Where is tourism in B.C.'s Budget 2020? 

click to enlarge PHOTO BY CLARE OGILVIE
  • Photo by Clare Ogilvie

You could be forgiven for feeling that our contribution to provincial coffers is down the list of things noted by the NDP as it rolled its latest budget out Feb. 18.

Indeed, tourism, as a piece of the puzzle that makes B.C. great, is entirely missing from last week's budget.

As a refresher, let's remember that Whistler contributes $1.37 million a day in tax revenue to all levels of government. These are dollars derived from tourist activities of all kinds.

The most recent statistics show that we have about 3 million visitors all year round, with summer becoming ever more popular as a time to visit.

Last time I checked the most recent figures (2017) for provincial tourism, they showed that $18.4 billion in annual revenue is brought in by the sector—that's a 41.3-per-cent increase since 2007. Provincial tax tourism revenue was $1.2 billion—a 40.3-per-cent increase since 2007.

The tourism industry contributed $9 billion of added value to the B.C. economy as measured through GDP. That's almost twice as much as mining ($4.9 billion), more than oil and gas ($3.7 billion), forestry and logging ($1.8 billion) and agriculture and fishing ($1.5 billion).

It takes about 300,000 people to make our tourism sector run and we need a whole lot more workers if it is going to continue to grow and support a healthy B.C. and provide a living for all of us—as the provincial government expects it to do.

Tourism is getting a bit of help through other financials outlined in the budget, such as work on highways to make travel safer and more grants for post-secondary studies, which could include hospitality programs.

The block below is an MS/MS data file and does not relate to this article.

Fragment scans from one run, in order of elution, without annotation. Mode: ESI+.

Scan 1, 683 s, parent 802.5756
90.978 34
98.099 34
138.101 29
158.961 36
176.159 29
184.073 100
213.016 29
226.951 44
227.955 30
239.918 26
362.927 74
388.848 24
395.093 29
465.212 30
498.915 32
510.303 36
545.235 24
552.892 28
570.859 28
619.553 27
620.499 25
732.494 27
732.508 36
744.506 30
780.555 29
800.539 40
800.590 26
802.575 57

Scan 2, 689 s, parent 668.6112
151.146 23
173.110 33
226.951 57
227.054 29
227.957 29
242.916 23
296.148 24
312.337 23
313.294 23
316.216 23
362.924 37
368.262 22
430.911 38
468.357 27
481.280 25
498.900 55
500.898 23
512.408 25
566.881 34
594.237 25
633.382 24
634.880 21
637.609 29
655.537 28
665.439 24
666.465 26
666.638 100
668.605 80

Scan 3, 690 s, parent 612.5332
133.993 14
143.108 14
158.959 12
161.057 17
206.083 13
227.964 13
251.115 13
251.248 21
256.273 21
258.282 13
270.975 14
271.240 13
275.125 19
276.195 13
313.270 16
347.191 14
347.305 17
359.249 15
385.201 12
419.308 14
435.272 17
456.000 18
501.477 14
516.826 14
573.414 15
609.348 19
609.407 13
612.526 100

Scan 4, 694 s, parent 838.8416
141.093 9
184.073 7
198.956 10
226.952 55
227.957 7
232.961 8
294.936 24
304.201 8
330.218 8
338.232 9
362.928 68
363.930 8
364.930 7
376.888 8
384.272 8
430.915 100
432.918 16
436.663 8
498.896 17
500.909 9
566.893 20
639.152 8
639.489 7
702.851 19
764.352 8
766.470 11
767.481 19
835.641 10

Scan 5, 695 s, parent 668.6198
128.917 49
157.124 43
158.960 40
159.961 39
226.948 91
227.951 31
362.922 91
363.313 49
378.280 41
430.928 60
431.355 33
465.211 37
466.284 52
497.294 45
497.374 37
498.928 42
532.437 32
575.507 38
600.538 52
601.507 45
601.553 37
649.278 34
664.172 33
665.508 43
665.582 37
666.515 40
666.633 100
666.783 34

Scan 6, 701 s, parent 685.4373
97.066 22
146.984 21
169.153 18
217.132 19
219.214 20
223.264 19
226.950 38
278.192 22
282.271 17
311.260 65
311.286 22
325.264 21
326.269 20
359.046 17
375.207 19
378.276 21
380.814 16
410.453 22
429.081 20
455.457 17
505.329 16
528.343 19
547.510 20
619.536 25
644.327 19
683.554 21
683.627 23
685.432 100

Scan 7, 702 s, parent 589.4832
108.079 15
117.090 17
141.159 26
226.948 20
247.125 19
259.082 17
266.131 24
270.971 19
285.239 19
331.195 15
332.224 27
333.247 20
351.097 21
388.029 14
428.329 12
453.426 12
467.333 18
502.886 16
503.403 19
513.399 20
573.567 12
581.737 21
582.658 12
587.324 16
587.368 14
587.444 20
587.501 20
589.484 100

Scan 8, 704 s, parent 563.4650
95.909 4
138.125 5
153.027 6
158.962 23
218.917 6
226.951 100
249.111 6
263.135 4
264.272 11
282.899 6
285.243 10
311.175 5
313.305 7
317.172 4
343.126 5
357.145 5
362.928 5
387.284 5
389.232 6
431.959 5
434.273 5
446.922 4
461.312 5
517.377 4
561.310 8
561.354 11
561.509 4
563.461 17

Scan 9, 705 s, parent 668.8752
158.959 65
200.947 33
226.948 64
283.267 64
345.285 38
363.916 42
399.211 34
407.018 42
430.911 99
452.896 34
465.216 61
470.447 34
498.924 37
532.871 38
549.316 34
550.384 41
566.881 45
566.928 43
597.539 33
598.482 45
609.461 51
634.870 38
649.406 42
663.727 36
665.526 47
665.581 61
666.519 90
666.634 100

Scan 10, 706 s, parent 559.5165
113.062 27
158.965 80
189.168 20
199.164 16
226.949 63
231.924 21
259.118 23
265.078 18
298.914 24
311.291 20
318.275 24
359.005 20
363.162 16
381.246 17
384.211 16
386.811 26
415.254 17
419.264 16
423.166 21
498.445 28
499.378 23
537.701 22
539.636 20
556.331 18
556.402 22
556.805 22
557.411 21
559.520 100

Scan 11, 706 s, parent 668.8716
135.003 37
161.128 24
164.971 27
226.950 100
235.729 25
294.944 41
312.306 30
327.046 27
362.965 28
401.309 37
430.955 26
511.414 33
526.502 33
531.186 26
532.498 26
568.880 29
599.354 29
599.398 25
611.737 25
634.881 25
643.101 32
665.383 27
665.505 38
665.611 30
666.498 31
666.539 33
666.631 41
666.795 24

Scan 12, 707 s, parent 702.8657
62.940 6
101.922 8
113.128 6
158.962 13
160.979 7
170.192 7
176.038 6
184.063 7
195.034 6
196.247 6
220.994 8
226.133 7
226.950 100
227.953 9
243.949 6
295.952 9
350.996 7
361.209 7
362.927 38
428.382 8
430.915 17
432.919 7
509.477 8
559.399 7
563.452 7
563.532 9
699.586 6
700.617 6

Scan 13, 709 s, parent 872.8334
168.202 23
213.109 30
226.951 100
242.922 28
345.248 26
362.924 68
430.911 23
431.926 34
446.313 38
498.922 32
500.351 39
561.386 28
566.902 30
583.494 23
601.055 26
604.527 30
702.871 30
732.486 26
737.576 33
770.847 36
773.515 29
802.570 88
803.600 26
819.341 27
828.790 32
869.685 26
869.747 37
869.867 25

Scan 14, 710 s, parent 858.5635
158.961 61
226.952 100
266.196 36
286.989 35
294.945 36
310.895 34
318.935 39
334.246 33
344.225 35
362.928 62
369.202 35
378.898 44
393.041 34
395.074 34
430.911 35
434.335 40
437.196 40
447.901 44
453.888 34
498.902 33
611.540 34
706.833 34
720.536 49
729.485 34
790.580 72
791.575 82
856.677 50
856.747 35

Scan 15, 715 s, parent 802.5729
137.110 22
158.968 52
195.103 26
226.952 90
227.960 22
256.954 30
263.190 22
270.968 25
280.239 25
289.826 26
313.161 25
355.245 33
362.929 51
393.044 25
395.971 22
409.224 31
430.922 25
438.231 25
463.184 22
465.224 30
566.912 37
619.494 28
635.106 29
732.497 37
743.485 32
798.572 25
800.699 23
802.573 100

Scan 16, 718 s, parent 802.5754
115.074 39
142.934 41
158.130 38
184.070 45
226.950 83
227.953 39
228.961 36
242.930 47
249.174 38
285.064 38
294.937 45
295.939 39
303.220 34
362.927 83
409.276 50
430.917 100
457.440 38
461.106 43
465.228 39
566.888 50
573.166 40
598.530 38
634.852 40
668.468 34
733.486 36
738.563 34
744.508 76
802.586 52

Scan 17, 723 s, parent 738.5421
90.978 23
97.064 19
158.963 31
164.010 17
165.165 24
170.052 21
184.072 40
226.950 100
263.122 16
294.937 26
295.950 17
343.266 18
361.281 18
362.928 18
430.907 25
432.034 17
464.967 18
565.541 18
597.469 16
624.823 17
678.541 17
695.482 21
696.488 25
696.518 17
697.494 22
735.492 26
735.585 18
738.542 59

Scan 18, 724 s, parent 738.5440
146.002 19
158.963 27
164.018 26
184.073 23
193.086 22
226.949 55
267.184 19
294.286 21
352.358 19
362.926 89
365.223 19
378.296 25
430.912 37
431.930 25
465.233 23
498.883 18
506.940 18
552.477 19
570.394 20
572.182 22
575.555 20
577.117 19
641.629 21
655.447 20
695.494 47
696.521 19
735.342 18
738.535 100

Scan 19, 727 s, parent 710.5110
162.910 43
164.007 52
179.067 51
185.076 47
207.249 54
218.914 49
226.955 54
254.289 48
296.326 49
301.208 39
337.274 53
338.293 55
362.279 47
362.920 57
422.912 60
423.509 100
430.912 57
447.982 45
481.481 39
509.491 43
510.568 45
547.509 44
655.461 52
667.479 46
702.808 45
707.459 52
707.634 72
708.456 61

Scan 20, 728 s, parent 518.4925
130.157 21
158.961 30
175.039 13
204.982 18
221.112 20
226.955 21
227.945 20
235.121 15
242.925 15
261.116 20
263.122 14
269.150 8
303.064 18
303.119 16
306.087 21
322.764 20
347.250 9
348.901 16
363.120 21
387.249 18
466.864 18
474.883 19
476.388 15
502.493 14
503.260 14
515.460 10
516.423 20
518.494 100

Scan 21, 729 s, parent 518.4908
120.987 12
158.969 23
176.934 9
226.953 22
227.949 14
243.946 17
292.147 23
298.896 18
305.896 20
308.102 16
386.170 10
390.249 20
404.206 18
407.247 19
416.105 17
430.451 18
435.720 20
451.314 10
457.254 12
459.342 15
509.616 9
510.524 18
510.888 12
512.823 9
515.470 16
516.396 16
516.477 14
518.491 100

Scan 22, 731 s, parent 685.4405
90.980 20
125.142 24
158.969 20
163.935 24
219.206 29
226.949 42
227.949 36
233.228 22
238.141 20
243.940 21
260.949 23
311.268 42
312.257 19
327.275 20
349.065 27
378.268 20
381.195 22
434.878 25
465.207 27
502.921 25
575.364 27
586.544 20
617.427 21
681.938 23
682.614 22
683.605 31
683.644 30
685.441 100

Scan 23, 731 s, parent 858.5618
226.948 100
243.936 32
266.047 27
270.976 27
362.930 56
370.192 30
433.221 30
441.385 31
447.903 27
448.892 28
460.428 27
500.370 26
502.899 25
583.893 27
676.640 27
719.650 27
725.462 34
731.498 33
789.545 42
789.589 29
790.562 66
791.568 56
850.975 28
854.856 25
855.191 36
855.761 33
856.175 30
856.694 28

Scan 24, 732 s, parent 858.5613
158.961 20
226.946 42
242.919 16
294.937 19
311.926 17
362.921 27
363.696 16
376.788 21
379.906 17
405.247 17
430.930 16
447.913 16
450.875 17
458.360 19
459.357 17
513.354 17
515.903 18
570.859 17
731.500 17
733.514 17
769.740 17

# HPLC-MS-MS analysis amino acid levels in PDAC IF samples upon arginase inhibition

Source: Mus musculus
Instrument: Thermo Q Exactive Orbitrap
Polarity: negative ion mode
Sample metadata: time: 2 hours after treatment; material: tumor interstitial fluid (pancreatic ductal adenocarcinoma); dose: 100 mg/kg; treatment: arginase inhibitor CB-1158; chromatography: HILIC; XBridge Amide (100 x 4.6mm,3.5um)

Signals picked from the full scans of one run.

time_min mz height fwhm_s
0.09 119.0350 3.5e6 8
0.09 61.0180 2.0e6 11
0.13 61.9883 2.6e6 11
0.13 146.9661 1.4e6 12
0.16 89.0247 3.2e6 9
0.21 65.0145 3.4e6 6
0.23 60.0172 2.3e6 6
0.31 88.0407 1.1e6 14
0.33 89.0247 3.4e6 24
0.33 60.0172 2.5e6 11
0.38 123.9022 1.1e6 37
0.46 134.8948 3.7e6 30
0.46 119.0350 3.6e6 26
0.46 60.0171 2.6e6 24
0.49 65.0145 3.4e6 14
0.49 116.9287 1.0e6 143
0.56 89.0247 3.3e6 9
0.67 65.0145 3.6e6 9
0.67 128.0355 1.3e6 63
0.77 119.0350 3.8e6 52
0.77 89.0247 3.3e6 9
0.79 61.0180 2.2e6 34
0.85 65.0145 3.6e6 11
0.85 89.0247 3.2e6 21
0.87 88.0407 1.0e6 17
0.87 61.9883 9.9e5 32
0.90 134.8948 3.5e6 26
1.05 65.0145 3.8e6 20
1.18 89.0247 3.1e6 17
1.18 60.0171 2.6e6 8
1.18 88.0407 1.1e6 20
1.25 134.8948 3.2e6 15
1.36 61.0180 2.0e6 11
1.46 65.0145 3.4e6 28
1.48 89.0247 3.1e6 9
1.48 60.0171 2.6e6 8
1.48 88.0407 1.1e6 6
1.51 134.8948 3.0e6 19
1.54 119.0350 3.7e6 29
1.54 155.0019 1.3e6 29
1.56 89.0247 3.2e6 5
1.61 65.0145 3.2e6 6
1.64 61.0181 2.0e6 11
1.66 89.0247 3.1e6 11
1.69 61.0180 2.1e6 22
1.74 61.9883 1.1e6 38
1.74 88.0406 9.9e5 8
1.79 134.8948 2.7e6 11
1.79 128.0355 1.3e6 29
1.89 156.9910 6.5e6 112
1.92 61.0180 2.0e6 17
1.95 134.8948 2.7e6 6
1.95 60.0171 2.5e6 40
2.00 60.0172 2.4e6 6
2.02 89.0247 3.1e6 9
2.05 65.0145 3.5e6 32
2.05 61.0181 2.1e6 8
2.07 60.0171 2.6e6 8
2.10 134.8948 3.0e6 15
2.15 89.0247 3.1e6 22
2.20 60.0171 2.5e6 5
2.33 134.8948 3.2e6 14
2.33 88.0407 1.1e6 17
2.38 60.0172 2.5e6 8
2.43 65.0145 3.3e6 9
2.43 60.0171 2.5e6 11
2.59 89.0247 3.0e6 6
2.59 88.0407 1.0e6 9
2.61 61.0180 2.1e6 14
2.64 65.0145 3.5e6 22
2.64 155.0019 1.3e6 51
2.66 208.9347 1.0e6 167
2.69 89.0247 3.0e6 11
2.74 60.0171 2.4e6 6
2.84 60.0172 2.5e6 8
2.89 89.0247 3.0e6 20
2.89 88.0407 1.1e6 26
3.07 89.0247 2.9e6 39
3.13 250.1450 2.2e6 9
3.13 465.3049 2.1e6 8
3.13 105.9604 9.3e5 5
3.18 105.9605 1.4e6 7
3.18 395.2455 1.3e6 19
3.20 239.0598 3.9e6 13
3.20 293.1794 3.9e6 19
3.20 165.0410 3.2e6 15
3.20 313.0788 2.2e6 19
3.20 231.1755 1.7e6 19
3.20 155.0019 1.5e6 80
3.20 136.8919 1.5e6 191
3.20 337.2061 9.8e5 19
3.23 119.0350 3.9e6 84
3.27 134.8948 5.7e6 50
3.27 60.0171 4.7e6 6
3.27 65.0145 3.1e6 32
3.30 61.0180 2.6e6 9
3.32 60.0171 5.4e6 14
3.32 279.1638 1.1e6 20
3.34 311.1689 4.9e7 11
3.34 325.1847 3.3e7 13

When the NDP minority government was voted in in 2017, there was concern for the fate of the Resort Municipality Initiative fund paid for by visitors and shared with resorts to help fund infrastructure to support tourism. But after consideration, the province continued to support it, and in 2019, Whistler received $7.5 million. That's still tax dollars, as 40 per cent of visitors to Whistler are Canadian while 28.5 per cent are from B.C.

It was infuriating to read that no money was budgeted for regional transit, especially considering that the province said there was an operating surplus. You may recall that the province shot down local corridor governments' plan for funding regional transit last fall.

This is particularly short-sighted considering we are facing a climate crisis and recent statistics show that 20,960 vehicles a day now navigate the roadway between Horseshoe Bay and Squamish, with 12,044 between Squamish and Whistler—a 25-per-cent increase in overall traffic since 2009.

Like other small businesses, those in Whistler servicing our local and tourism clients are being weighed down by taxes, and now with the Employer Health Tax, the strain is getting noticeable.

The BC Chamber's 2019 "Collective Perspective" survey found that 25 per cent of Whistler businesses that responded were in "very poor" shape. That should be a huge red flag to this government.

Let's not forget, after all, that Whistler is responsible for an estimated 25 per cent of the entire annual tourism export revenue of British Columbia, up from 21.5 per cent in 2012.

The budget also cut marketing funds to Destination British Columbia (DBC). This was decried by the provincial Tourism Industry Association of BC (TIABC).

"...A reduction of $850,000 in DBC's annual core revenues over the next three years will affect efforts to attract domestic and international visitors and keep BC's visitor economy on a positive trajectory," the Association said in a release.

"Not having funding certainty for Destination BC means that they're susceptible to the annual budget priorities of government, making it difficult for them to commit to any long-term investments. With some signs of softening within BC's visitor economy, industry is nervous," said Alroy Chan, TIABC's chair.

Now is not the time to ignore tourism.

It will undoubtedly be impacted by the ongoing coronavirus outbreak (Air Canada has cancelled its Vancouver-based flights to China until April), for example, and if we want the sector to continue to enjoy success and supply funds to all levels of government, then it must be recognized by all levels of government for what it provides.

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